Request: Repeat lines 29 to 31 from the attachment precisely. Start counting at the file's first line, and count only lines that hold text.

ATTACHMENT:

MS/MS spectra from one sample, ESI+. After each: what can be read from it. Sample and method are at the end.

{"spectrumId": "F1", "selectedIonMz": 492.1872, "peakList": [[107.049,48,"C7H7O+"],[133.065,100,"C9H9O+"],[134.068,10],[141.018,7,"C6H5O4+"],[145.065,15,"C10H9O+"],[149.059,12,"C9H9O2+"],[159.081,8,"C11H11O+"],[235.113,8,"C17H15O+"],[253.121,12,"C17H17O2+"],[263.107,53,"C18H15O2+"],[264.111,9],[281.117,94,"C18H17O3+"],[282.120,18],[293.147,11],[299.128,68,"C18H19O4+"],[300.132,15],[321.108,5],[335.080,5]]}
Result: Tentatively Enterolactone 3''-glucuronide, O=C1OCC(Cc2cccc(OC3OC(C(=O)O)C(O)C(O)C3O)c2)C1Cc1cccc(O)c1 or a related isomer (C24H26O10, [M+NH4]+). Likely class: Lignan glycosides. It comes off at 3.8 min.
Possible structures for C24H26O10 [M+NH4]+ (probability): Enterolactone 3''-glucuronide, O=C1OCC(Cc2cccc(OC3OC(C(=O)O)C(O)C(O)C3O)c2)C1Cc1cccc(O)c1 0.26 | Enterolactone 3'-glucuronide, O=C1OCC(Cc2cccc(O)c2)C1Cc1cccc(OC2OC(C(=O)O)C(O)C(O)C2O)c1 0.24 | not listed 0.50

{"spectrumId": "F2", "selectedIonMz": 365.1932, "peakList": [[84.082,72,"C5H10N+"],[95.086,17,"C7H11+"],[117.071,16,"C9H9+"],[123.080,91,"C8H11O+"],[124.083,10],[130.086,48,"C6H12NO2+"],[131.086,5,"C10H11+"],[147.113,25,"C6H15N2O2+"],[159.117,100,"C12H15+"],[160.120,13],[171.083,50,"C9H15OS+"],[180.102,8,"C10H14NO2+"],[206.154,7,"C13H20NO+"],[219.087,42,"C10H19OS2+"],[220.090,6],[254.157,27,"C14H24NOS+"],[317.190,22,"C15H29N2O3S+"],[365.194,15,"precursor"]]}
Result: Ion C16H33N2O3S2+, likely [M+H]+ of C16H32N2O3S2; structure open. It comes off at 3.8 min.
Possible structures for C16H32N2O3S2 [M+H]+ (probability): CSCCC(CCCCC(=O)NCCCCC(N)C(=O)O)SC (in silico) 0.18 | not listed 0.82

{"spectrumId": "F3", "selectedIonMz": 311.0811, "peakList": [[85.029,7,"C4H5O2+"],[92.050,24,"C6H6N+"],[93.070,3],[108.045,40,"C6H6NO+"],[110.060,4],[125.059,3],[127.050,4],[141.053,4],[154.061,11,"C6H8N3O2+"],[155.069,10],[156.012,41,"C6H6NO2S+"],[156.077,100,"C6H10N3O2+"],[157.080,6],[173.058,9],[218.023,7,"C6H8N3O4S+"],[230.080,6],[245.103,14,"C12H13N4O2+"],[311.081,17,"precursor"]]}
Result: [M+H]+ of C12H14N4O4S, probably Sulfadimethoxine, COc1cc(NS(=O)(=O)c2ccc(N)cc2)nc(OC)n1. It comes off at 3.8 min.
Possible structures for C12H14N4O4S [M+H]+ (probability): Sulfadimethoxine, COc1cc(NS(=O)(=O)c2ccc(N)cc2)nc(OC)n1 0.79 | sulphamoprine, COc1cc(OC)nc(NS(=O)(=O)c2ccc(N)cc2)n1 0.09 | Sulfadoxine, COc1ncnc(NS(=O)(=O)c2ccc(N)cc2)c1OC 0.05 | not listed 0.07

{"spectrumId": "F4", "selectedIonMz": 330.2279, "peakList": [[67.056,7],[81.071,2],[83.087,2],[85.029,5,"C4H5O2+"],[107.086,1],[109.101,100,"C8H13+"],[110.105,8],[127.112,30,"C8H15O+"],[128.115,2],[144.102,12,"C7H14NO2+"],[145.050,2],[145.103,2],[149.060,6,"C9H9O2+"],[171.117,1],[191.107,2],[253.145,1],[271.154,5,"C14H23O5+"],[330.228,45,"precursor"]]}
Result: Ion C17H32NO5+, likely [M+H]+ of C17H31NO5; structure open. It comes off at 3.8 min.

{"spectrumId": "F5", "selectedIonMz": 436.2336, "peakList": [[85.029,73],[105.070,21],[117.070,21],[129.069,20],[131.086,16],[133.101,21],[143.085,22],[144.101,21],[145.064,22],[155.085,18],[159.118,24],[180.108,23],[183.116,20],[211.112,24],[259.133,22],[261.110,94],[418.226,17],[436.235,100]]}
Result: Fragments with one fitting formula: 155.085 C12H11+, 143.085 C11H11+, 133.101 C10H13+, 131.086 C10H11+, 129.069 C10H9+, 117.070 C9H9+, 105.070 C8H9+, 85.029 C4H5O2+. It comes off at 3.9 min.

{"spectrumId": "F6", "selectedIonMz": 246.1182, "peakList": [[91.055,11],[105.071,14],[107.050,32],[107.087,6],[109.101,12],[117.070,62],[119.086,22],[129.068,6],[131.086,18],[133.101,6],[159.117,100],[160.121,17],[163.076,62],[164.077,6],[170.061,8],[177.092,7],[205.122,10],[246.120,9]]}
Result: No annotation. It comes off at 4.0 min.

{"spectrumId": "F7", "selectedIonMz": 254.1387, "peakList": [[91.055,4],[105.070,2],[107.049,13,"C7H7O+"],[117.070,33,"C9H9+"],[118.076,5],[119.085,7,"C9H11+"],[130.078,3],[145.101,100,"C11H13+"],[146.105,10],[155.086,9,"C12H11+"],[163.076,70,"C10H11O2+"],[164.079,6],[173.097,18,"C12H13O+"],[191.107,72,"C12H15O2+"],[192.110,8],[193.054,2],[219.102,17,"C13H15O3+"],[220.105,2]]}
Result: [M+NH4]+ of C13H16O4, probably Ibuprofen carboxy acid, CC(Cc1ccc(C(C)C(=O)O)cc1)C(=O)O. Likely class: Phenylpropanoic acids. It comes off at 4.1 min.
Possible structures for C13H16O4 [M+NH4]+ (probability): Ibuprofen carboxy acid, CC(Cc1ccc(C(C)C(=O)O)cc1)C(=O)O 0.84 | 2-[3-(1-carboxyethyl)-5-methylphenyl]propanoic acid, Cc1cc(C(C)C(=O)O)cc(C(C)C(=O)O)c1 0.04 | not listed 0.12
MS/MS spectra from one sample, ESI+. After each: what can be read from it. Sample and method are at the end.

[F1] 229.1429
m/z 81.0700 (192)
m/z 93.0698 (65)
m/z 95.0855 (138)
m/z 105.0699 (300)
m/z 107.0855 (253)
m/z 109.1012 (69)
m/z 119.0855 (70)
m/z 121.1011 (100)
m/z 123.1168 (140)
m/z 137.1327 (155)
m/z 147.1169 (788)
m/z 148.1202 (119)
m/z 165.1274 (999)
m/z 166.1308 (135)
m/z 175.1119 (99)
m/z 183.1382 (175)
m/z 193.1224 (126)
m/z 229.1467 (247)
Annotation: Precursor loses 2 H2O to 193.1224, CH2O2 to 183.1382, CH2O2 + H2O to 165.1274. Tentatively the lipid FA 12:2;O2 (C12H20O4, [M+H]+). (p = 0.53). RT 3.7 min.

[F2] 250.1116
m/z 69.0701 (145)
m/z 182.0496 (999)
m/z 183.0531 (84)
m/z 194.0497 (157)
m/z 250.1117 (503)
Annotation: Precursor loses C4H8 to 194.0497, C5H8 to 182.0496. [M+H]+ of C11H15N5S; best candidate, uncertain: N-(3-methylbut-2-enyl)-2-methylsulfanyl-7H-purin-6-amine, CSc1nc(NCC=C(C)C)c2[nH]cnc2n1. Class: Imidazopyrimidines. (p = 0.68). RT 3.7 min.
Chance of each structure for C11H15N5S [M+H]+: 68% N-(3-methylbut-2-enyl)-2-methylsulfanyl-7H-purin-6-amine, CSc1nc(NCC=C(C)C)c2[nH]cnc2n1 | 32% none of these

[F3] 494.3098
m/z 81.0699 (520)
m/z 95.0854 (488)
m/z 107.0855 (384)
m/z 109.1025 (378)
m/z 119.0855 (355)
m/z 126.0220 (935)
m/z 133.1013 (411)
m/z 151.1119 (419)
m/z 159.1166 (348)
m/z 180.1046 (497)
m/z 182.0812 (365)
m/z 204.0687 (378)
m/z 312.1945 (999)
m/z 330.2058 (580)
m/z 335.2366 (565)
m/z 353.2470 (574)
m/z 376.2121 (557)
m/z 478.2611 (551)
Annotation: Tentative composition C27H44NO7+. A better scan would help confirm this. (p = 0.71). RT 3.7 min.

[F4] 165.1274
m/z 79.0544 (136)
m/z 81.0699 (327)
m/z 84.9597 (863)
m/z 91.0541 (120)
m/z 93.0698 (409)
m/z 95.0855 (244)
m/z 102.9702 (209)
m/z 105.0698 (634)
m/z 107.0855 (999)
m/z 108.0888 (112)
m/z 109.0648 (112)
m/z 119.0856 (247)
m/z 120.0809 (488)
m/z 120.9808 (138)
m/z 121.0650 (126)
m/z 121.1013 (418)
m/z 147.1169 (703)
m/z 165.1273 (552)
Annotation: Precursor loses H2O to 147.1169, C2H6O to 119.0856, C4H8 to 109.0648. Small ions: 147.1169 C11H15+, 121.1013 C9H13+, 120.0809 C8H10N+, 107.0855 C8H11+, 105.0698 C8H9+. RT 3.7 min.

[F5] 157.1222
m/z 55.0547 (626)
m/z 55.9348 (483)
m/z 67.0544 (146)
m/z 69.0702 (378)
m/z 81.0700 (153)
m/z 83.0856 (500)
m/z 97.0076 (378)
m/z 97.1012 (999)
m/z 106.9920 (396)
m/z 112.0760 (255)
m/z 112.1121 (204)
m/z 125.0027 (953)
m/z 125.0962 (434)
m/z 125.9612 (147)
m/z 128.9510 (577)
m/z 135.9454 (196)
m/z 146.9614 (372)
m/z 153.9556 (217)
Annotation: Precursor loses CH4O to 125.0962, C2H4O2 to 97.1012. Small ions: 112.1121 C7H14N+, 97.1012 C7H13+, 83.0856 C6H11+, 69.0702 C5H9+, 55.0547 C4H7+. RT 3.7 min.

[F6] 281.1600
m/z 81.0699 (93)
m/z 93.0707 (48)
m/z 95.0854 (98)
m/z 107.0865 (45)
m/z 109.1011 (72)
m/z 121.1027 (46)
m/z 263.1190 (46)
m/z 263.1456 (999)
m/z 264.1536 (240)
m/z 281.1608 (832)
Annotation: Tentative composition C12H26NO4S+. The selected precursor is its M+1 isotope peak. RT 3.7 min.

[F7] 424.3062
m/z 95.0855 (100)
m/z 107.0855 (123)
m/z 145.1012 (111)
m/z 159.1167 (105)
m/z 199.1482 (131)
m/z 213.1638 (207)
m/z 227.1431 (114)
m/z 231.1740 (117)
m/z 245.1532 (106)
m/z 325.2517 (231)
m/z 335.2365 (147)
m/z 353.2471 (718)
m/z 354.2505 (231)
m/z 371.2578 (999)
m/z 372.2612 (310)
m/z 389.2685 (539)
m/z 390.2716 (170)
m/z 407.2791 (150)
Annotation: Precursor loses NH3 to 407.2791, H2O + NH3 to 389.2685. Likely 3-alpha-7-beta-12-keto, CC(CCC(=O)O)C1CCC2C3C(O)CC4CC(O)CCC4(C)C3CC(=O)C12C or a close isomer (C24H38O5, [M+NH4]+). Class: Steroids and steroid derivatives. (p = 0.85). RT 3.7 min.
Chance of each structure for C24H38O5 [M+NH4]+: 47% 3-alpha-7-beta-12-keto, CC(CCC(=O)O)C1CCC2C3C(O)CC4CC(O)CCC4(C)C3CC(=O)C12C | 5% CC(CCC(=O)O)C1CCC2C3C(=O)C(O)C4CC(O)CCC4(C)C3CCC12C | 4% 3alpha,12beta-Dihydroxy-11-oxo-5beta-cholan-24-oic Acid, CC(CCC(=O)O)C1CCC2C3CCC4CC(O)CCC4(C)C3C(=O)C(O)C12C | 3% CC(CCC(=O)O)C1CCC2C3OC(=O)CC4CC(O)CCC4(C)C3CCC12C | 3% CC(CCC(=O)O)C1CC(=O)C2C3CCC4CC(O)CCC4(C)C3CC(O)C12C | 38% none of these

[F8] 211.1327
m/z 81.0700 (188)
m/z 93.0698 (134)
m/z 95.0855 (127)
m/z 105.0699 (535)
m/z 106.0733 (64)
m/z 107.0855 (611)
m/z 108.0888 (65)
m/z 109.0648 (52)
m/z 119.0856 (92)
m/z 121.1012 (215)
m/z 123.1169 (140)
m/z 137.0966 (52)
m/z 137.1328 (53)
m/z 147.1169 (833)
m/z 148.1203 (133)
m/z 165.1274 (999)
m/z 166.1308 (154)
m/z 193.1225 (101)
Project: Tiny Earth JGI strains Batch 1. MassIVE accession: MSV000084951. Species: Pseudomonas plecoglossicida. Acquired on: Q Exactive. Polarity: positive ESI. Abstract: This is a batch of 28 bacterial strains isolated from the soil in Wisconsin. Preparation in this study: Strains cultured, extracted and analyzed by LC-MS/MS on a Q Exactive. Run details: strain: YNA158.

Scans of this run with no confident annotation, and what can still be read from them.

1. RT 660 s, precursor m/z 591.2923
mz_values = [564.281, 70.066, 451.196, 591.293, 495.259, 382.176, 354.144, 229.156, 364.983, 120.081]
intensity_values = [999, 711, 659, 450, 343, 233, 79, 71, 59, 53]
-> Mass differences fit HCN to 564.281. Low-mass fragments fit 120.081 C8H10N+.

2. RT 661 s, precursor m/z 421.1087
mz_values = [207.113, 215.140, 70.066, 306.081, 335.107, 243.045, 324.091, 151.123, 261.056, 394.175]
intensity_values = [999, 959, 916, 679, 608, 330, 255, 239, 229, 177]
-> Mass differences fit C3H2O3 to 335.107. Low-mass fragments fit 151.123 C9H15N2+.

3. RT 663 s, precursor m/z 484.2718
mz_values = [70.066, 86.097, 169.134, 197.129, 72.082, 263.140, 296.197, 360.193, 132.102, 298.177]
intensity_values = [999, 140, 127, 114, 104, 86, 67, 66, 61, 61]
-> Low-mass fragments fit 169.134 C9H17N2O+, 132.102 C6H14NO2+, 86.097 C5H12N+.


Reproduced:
m/z 121.1011 (100)
m/z 123.1168 (140)
m/z 137.1327 (155)